Back on U.S. soil, three American hostages rescued from Colombia rebels are now in the process of reintegrating into a society they've been absent from for more than five years.
They took the first steps Wednesday and Thursday as they underwent medical evaluations and began reuniting with family members.
"The one thing I can say about these individuals is that they're very resilient," said Col. Carl Dickens, a Joint Personnel Recovery Agency psychologist. "They're very stress-hardy and they're doing very well."
The three U.S. military contractors — Marc Gonsalves, Thomas Howes and Keith Stansell — had been held by the Revolutionary Armed Forces of Colombia since their drug-surveillance plane went down in the jungle in February 2003.
They were among 15 hostages, including former Colombian presidential candidate Ingrid Betancourt and 11 members of the Colombian security services, rescued by Colombian forces in a daring mission Wednesday.
After living in an environment Dickens described as "particularly challenging" for nearly 5 1/2 years, not to mention being away from family, a return to normal life will take time.
"Our job is to try to facilitate that transition back to their previous situation," Dickens said. "The way that we go about doing that is by helping them to gradually re-establish some predictability and control over their experience, help them identify some potential challenges that they may encounter as they make that transition and then finally give them some action plans that they can use."
The men, employees of a Northrop Grumman Corp. subsidiary, have already completed the first phase of a reintegration process outlined Thursday by Maj. Gen. Keith Huber, commanding general of U.S. Army South, which is responsible for Army operations in Latin America and the Caribbean.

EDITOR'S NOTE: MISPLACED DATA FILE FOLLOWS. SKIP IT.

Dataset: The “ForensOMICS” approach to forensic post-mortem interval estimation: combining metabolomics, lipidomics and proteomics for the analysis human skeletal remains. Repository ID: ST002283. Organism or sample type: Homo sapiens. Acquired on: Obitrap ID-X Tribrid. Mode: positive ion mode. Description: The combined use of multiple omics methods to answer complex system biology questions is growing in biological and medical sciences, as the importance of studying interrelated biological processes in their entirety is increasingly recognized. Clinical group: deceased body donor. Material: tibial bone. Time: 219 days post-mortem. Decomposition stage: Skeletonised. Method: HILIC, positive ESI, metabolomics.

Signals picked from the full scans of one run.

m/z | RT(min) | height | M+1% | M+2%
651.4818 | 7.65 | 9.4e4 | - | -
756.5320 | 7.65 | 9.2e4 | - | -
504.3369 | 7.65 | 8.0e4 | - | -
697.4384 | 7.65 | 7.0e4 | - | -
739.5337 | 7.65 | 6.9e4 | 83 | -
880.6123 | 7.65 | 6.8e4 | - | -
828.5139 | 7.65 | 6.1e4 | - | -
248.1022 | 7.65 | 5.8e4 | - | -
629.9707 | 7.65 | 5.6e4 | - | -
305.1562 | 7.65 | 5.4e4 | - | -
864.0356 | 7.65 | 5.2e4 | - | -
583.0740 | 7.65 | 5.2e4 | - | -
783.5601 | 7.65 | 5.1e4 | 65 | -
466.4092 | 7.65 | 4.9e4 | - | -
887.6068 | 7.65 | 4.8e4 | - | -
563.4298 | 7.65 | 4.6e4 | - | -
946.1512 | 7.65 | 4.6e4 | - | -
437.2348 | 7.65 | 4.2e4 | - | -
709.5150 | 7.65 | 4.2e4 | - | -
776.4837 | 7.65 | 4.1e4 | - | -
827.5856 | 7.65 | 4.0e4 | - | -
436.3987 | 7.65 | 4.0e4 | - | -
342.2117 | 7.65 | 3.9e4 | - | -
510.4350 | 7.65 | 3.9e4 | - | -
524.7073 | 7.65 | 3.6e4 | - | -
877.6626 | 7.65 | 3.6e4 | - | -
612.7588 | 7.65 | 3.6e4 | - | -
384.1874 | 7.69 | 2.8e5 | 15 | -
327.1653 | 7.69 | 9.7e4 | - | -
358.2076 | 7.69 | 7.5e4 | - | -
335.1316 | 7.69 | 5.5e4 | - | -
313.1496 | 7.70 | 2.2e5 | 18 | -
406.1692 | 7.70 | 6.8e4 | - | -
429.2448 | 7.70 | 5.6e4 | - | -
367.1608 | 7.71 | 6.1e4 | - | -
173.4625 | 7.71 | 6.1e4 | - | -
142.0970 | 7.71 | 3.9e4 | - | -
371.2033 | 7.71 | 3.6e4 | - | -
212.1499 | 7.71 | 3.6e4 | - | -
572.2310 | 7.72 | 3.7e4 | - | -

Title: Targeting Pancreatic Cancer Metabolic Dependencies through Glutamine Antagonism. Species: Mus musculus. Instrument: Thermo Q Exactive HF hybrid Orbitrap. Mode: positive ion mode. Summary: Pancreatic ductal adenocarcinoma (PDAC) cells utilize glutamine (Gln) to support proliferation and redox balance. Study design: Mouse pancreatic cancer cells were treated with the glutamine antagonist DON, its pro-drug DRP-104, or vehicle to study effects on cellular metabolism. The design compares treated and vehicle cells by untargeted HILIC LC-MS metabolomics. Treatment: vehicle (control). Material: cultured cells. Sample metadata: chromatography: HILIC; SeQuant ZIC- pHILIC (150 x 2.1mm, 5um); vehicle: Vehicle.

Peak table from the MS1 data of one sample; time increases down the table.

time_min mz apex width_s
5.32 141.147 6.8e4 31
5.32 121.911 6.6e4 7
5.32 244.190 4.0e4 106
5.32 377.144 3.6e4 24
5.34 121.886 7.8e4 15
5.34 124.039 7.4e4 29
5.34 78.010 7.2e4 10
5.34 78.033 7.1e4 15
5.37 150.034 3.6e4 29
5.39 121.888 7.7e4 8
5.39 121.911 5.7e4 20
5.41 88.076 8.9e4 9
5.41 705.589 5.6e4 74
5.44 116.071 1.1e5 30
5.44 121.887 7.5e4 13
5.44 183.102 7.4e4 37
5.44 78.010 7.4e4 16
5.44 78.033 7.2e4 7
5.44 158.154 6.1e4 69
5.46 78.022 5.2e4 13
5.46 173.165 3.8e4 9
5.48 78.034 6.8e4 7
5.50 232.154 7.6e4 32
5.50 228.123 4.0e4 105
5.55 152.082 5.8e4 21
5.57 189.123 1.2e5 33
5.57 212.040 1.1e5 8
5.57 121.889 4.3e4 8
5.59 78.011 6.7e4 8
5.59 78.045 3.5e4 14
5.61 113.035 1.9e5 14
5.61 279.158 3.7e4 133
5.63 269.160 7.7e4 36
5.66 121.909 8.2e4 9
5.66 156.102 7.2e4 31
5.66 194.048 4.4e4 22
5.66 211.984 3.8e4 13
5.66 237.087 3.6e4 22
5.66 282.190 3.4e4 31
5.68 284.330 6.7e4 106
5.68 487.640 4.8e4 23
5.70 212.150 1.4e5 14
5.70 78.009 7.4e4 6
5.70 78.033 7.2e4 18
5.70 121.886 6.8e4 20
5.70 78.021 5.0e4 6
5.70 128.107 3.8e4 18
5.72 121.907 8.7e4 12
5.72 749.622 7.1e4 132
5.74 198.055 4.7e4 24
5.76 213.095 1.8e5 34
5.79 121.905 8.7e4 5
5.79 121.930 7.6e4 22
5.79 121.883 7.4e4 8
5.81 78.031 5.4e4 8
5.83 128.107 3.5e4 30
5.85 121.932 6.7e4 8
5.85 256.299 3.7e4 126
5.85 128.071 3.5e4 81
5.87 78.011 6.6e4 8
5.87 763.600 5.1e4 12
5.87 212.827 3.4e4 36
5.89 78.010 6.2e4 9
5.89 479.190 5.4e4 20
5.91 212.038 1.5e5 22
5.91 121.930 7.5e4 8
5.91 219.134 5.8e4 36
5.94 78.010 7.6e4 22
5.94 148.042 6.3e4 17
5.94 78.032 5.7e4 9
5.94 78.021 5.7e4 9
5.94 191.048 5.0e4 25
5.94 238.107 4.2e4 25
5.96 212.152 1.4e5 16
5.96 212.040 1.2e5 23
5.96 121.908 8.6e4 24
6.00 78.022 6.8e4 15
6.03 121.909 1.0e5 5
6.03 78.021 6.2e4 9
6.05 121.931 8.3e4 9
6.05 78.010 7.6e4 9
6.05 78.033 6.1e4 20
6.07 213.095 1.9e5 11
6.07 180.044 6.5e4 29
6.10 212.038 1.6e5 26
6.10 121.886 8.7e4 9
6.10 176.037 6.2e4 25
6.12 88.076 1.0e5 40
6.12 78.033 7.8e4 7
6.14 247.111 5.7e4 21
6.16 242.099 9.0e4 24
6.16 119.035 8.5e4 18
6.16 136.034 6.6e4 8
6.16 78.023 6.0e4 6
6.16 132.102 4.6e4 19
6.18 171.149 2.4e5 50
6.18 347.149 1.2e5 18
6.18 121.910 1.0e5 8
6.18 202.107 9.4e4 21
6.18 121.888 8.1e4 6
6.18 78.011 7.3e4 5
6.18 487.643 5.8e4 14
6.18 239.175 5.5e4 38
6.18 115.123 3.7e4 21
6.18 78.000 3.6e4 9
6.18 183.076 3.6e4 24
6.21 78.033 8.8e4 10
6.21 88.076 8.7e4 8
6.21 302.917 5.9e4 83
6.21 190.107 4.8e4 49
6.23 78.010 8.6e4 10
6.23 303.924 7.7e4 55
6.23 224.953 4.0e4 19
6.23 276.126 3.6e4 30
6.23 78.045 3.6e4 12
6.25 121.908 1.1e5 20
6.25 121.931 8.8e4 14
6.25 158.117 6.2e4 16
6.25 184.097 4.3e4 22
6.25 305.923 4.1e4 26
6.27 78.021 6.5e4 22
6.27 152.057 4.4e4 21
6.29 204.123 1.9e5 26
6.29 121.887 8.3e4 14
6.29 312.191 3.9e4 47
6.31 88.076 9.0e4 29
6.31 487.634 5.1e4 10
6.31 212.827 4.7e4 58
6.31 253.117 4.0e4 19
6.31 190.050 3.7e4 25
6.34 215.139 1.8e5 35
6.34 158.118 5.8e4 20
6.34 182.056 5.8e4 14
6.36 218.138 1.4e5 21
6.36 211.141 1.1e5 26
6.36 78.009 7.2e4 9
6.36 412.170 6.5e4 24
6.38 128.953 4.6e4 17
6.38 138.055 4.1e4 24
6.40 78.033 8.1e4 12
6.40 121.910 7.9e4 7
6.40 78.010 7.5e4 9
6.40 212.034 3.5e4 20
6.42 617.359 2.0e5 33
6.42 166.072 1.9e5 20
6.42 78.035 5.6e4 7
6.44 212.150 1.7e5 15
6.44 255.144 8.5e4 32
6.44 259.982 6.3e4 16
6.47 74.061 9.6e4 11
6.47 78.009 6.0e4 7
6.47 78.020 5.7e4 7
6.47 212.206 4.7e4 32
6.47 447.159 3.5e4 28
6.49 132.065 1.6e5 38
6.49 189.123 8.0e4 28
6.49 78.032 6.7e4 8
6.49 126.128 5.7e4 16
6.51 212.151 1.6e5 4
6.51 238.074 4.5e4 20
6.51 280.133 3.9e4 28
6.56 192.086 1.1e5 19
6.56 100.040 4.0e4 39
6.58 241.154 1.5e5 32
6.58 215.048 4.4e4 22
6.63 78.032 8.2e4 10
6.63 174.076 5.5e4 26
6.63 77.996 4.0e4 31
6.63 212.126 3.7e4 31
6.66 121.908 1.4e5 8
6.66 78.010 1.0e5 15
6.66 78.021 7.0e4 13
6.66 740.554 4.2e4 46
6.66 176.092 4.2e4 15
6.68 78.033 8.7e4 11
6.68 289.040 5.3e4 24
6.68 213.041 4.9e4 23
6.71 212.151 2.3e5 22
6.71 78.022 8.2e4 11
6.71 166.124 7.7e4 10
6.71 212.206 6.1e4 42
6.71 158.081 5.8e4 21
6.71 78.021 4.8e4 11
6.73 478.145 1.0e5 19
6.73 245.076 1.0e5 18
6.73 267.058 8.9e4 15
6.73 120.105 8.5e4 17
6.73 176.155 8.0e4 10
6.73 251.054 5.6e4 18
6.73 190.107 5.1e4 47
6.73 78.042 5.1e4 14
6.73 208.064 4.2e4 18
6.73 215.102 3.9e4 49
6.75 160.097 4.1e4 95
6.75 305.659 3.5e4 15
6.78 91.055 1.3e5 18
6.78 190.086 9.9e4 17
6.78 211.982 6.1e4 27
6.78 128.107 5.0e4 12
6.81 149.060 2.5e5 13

That phase, called "initial recovery," began Wednesday when the three came under U.S. control. It involves immediate medical care and psychological evaluations.
The men are now in the second phase of reintegration, "transition location," at Brooke Army Medical Center at San Antonio's Fort Sam Houston. They continue to receive medical care and reunite with family members.
Huber said Stansell had already visited with his son, Kyle, and daughter, Lauren, as well as his father and stepmother.
"So on the tail end of their first private reunion in five years and five months, I can tell you that it made us all very proud that there were children there who were thrilled to see their parent and there were parents there who were overwhelmed with seeing their son back safe," Huber said.
He said Howes — whose birthday is Friday — and Gonsalves were to reunite with their families later Thursday.
Huber said the second phase of reintegration typically lasts two to four days before the final phase, called "home base," which involves final debriefings and resumption of normal activities.
"The conditions that they lived under were very cruel and very Spartan," he said. "And they are very grateful to the government and the armed forces of Colombia for this safe return, as are we."
Huber emphasized the men are participating in the reintegration process voluntarily because they are not members of the military.
Dickens noted that the process is designed to help not only the freed hostages, but also their family members.
After less than 24 hours on U.S. soil, the men's health was a primary concern Thursday.
Asked about possible disease, Col. Jackie Hayes, the hospital's chief of pulmonary and critical care, would not discuss any specific conditions the men might have.
"I'm happy to report that they are all in very good physical condition, very strong," he said.
Hayes said that as of now, the men aren't believed to have any infectious or communicable diseases.
U.S. Ambassador William Brownfield had said Wednesday that two of the three men were suffering from the jungle malady leishmaniasis, which is caused by parasites, and were "looking forward to modern medical treatment."
Kelly Coady, Stansell's ex-wife, told The Associated Press by phone from Sarasota, Fla., that Stansell spent an hour with 16-year-old Kyle and 19-year-old Lauren.
"Kyle said his father looked really good, looked thin, but looked really, really good," Coady said.